Advertisement

Quality at the American Society for Radiation Oncology Annual Meeting: Gender Balance Among Invited Speakers and Associations with Panel Success

      Purpose

      The American Society for Radiation Oncology (ASTRO) annual meeting is the most prominent international conference in radiation oncology. It represents one of the greatest time efforts for ASTRO volunteers, and the quality of the annual meeting is a high priority. Measures of diversity have been linked with quality of academic efforts. We conducted a study of gender diversity of the ASTRO invited speakers, focusing on speaker and panel characteristics, and associations of these characteristics with measures of audience satisfaction.

      Methods and Materials

      We created a database of all invited speakers (n = 1499 cumulative speaking positions, n = 725 individual speakers) and panels (n = 381) in the ASTRO annual meetings from 2012 to 2016. Speaker characteristics were acquired using publically available online search tools (including Scopus for citation metrics). SAS software was used for statistical analysis.

      Results

      Of the 725 individual speakers, 27% were women. Men had higher median Hirsch index (H-index) (27 vs 20, P < .001), M-index (1.36 vs 1.11, P < .001), earlier first publication (1994 vs 1997), professorship (57% vs 40%, P < .001), chair status (25% vs 14%, P < .001) and fellow designations/distinctions (ie, FASTRO/FACR/FAAPM) (12% vs 9.5%, P < .17). Median panel gender distribution was 25% female, and greatest female representation was in breast, gynecology, and pediatrics. On multivariable analysis, panel characteristics associated with individual measures of audience satisfaction included single discipline presentations (metric: overall evaluation score), panels not proposed or endorsed by committee (metric: room count), higher H-index (metric: room count) and M-index (metric: request for session repeat), and panels with gender composition >50% female (metric: request for session repeat). Female conveners were associated with greater panel gender diversity.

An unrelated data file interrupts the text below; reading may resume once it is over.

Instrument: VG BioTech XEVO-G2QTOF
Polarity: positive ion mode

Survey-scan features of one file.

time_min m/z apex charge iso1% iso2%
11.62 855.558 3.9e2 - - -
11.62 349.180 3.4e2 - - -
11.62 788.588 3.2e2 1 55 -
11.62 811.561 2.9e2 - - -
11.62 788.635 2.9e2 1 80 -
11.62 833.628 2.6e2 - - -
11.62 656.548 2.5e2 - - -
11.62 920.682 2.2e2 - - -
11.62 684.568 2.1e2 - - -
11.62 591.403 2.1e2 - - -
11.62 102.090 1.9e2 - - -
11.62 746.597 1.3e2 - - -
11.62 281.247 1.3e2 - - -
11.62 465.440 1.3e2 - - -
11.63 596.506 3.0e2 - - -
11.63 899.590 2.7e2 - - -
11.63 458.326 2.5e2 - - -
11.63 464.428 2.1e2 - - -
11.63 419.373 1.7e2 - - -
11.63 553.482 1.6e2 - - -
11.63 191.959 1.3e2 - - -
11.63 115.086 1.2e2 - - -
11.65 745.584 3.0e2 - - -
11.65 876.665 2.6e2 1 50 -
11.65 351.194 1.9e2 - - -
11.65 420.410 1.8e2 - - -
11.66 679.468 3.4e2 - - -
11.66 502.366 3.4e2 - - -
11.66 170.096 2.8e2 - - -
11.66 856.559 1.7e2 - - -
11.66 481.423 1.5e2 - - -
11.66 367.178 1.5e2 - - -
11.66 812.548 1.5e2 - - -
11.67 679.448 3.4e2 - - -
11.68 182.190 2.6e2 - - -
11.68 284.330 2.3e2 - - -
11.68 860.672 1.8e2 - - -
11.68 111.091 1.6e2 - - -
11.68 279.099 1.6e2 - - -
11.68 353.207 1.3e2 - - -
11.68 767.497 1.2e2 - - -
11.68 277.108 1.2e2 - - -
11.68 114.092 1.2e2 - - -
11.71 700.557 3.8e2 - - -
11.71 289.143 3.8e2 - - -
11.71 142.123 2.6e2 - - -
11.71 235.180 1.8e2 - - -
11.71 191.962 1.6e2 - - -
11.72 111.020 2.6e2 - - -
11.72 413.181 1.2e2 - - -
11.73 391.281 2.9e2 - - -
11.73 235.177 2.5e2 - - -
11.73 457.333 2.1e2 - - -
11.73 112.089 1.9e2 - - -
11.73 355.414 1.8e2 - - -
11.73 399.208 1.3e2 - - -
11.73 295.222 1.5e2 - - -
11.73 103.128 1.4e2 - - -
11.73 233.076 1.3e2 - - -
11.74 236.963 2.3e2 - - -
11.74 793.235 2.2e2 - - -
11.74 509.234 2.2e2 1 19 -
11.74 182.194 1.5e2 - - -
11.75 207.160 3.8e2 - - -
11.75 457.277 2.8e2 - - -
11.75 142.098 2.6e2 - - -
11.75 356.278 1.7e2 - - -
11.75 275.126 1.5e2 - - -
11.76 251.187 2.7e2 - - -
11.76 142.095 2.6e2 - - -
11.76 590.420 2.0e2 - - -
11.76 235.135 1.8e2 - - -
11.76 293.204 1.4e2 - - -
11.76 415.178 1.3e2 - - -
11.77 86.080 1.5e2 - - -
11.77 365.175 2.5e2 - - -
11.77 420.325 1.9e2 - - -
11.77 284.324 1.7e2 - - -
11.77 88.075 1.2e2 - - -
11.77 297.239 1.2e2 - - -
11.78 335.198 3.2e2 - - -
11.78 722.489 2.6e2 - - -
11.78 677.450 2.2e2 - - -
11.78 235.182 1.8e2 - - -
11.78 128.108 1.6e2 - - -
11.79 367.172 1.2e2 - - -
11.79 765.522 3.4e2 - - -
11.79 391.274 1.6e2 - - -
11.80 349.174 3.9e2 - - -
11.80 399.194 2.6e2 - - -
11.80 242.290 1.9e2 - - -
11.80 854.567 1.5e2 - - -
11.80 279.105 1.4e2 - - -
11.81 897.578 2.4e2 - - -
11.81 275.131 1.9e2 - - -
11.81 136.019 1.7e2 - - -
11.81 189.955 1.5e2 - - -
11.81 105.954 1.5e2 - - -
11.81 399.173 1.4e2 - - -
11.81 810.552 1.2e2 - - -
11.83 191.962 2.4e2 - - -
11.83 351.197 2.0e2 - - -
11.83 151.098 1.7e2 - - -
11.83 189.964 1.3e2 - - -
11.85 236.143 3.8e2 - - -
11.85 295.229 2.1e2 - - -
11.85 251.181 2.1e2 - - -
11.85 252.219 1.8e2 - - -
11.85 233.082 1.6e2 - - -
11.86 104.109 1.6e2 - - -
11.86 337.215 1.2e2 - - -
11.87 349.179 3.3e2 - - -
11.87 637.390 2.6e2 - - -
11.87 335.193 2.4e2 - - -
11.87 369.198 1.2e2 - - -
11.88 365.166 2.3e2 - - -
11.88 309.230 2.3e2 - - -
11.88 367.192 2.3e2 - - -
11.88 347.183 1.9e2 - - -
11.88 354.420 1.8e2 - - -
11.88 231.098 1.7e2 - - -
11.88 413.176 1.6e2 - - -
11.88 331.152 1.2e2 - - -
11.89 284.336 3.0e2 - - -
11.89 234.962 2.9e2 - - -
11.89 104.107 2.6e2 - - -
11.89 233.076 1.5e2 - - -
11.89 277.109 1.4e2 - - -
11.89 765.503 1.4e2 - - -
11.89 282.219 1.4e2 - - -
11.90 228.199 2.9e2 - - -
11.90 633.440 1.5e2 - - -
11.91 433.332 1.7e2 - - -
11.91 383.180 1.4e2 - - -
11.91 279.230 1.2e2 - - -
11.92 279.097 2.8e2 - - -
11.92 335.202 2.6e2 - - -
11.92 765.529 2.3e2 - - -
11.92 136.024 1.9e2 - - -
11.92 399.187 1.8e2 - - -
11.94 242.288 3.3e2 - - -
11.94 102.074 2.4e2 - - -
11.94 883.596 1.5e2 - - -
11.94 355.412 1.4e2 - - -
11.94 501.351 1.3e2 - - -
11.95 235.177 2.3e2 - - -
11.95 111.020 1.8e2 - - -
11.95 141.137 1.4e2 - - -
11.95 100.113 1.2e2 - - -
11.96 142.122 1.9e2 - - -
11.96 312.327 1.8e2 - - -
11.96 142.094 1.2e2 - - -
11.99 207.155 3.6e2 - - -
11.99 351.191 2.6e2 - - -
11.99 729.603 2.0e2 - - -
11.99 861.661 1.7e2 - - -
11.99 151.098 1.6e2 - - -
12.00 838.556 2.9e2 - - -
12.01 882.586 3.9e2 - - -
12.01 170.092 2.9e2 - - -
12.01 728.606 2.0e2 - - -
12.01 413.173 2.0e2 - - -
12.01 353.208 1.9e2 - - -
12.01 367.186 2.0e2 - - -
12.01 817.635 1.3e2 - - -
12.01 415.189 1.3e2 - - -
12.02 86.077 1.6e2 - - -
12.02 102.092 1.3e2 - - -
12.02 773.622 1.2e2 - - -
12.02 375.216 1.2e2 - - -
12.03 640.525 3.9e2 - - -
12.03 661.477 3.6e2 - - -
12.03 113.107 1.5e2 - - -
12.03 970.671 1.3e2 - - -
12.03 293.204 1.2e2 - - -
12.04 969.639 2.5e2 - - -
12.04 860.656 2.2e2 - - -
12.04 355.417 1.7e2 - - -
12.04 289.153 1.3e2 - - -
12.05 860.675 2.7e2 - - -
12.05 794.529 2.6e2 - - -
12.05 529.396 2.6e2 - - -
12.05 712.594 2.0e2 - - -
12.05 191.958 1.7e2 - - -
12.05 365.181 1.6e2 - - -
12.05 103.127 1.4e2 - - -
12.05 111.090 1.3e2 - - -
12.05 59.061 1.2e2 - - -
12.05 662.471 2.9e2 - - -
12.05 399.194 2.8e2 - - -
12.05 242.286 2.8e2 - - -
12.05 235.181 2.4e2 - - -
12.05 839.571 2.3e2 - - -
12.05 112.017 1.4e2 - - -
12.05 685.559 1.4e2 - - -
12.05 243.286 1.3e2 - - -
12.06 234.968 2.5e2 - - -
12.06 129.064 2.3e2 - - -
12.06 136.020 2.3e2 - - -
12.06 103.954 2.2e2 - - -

Conclusion

      Given observations that women constitute a minority of invited speakers and that greater female representation correlates with a key panel success metric, efforts to ensure greater diversity of those included in AM speaking invitations merit serious attention.
      To read this article in full you will need to make a payment
      ASTRO Member Login
      ASTRO Members, full access to the journal is a member benefit. Use your society credentials to access all journal content and features.